You know, women were the original recyclers -- for centuries past. I think of this today because, in between writing stints (book I'm trying like h___ to finish), I am taking the final steps toward remaking a half-dozen wonderful, old wool jackets. I bought them at a thrift shop for prices like 1.50, 2.00, 2.50. Wonderful wool. One of them is Ralph Lauren and I STILL bought it (I hate this preoccupation we have with Fancy Brands). I had a tailor take the sleeves out and serge the edges to prevent raveling, and to keep lining and fabric together. This kind of broke my heart, because I'm a pretty good wool tailor myself, lacking only the time, I'm afraid. But then, tailors have to earn a living too. So I gave her the work (I won't do it again -- she charged me a very steep price...I need to be less trusting about things like price and get it all battened down first). So now I will refashion the sleeves, using the old sleeve cap as a template. I think I'll make the sleeves for the first one in modified trellis (crochet) and make 'em long and wide enough so that I can draw the bottoms together into a big ruffle with a crocheted drawstring (edged of course with something nice). But I think now that I'll also add some free-form crochet motifs here and there on the trellis fabric, and perhaps over the old pockets. The buttons will be changed to mismatched vintage. The question is: What to call this line of jacket? Not Second Hand Rose -- too hackneyed. Take Two? All ideas are welcome. The next one will be knitted. It's a boxier jacket -- nubbier fabric. Looks like some kind of wonderful drop-stitch sleeve to me.
But as I think about all of this, I'm remembering my mother, and her mother. Mum was a great church bazaar (and Eastern Star bazaar) person -- made things out of nothing, which is what women have always done. Amazing enough that she could make dinner happen with nothing in the cupboard. She also could transform refuse into cute, sometimes beautiful objects. Sometimes we laugh at all of this. She made crocheted and skirted dolls for teapots and toilet paper rolls. She covered Quaker Oats boxes with all kinds of decorative things and used them for storage and sometimes for gift-giving. She made old curtains into clothing. She created such astonishingly beautiful Christmas stockings from scrap felt that people told her to start a small company -- which she did. She called it VanBee Originals. She actually SOLD quite a few stockings, and then kits made up of all of the materials needed to make stockings and picnic tray covers.............on and on. It was brilliant. It was what poor people have done for as long as there has been poverty. Women have yard sales. It's all recycling, creating wealth where other people see only trash.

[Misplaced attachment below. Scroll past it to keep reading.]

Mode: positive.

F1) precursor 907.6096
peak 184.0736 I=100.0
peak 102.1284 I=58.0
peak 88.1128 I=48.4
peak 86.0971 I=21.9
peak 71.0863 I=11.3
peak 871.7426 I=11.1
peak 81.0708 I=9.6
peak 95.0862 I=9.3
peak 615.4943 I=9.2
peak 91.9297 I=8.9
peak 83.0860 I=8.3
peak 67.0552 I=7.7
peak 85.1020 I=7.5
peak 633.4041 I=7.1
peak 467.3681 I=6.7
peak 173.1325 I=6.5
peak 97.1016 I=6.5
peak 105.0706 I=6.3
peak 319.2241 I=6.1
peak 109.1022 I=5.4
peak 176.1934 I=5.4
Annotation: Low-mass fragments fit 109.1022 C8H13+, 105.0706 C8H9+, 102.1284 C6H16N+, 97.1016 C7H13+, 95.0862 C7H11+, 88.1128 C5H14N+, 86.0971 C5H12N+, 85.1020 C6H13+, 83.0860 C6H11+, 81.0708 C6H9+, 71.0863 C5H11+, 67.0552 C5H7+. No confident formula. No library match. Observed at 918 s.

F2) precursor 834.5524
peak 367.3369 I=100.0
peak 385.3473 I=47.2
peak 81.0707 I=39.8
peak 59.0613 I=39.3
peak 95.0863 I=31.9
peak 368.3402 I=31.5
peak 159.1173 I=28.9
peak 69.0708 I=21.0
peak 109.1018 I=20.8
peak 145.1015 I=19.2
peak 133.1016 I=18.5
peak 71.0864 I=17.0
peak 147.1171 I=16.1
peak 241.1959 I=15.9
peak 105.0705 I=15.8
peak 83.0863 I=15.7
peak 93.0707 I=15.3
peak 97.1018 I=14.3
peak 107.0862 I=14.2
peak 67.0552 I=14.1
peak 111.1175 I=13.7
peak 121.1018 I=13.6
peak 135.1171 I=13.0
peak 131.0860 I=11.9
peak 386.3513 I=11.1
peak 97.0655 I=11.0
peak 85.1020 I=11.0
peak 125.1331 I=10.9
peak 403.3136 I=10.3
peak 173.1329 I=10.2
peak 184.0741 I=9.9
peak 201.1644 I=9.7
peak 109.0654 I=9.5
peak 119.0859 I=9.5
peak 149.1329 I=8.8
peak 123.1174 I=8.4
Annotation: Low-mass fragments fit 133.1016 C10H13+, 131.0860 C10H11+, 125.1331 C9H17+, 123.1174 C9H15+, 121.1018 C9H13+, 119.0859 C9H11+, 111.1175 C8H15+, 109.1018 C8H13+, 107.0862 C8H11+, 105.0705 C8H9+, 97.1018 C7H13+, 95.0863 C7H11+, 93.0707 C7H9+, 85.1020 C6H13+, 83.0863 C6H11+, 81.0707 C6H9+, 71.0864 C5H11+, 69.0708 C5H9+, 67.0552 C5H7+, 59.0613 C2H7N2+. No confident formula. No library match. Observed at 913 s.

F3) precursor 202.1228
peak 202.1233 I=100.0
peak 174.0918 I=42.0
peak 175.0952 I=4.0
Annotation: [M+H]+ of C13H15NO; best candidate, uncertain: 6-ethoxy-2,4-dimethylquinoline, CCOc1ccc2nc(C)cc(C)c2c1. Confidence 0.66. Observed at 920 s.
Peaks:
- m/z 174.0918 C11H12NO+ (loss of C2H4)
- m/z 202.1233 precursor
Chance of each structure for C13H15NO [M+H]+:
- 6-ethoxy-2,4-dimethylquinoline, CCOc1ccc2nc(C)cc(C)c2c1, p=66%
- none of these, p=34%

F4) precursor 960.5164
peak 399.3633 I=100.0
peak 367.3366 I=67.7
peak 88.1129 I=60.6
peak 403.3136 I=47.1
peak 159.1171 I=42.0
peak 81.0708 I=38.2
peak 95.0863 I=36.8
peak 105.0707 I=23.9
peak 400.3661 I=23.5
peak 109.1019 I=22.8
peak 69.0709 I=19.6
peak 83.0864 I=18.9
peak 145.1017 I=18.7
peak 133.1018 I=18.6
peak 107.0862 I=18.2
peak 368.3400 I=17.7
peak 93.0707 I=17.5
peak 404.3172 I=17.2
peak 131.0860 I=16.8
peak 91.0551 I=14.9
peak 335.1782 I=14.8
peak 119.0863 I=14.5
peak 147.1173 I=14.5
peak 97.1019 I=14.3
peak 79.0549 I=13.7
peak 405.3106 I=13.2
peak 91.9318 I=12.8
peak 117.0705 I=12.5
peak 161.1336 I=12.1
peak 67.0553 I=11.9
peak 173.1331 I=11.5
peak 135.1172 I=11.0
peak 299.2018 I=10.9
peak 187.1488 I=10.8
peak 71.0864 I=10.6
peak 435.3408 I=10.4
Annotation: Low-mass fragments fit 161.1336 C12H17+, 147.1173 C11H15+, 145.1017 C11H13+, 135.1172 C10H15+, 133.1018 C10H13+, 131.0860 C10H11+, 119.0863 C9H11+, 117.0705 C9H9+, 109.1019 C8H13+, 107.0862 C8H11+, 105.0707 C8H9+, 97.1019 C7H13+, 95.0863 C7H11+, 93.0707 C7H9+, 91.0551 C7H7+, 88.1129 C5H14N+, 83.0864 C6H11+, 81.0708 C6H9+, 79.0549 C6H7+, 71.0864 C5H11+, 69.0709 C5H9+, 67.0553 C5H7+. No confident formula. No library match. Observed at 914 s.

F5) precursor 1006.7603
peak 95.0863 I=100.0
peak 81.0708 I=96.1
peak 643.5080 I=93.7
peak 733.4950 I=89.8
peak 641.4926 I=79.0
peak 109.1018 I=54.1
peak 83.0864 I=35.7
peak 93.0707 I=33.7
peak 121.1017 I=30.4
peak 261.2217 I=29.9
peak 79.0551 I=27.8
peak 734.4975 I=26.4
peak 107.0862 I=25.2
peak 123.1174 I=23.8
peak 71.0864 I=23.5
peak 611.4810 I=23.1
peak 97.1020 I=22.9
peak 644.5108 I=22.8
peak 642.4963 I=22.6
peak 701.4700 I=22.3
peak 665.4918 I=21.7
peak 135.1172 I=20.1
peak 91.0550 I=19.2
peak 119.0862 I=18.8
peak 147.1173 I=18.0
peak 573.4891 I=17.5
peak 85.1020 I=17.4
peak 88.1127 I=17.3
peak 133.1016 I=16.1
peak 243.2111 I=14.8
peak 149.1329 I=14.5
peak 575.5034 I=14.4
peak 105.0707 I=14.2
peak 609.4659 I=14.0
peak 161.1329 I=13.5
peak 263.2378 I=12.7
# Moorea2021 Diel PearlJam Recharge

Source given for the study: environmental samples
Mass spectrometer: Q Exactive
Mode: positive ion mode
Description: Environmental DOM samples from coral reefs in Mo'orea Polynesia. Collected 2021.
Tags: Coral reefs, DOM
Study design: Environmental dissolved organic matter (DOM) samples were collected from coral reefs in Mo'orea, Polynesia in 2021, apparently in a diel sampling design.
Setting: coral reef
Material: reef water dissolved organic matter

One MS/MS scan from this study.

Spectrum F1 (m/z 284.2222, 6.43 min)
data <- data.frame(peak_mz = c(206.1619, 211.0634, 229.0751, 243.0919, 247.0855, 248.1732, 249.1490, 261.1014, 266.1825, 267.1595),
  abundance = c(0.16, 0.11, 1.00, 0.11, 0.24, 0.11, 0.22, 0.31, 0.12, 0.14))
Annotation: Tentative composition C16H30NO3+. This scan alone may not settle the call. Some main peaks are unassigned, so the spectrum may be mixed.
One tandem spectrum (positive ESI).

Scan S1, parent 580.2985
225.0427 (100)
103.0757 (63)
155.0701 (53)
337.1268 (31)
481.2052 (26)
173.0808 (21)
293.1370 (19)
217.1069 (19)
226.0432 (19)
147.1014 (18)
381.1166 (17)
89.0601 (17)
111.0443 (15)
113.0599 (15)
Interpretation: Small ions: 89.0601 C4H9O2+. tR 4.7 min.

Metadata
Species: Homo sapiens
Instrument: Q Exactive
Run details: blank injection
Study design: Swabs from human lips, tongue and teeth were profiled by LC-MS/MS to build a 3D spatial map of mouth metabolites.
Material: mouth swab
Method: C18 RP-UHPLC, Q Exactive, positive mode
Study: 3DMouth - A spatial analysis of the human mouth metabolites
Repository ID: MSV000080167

If I live 100 years, I'll never be as resourceful as that woman was. Her name was Gladyce Bessie Beedle. She lived in St. Paul, Minnesota, ended up an executive secretary for the president of 3M and then Continental Telephone, and STILL had time for all of those charitable works and creative refashionings -- and she had only an 11th grade education. We should remember women like that as the embodiment of everything that's good in human society.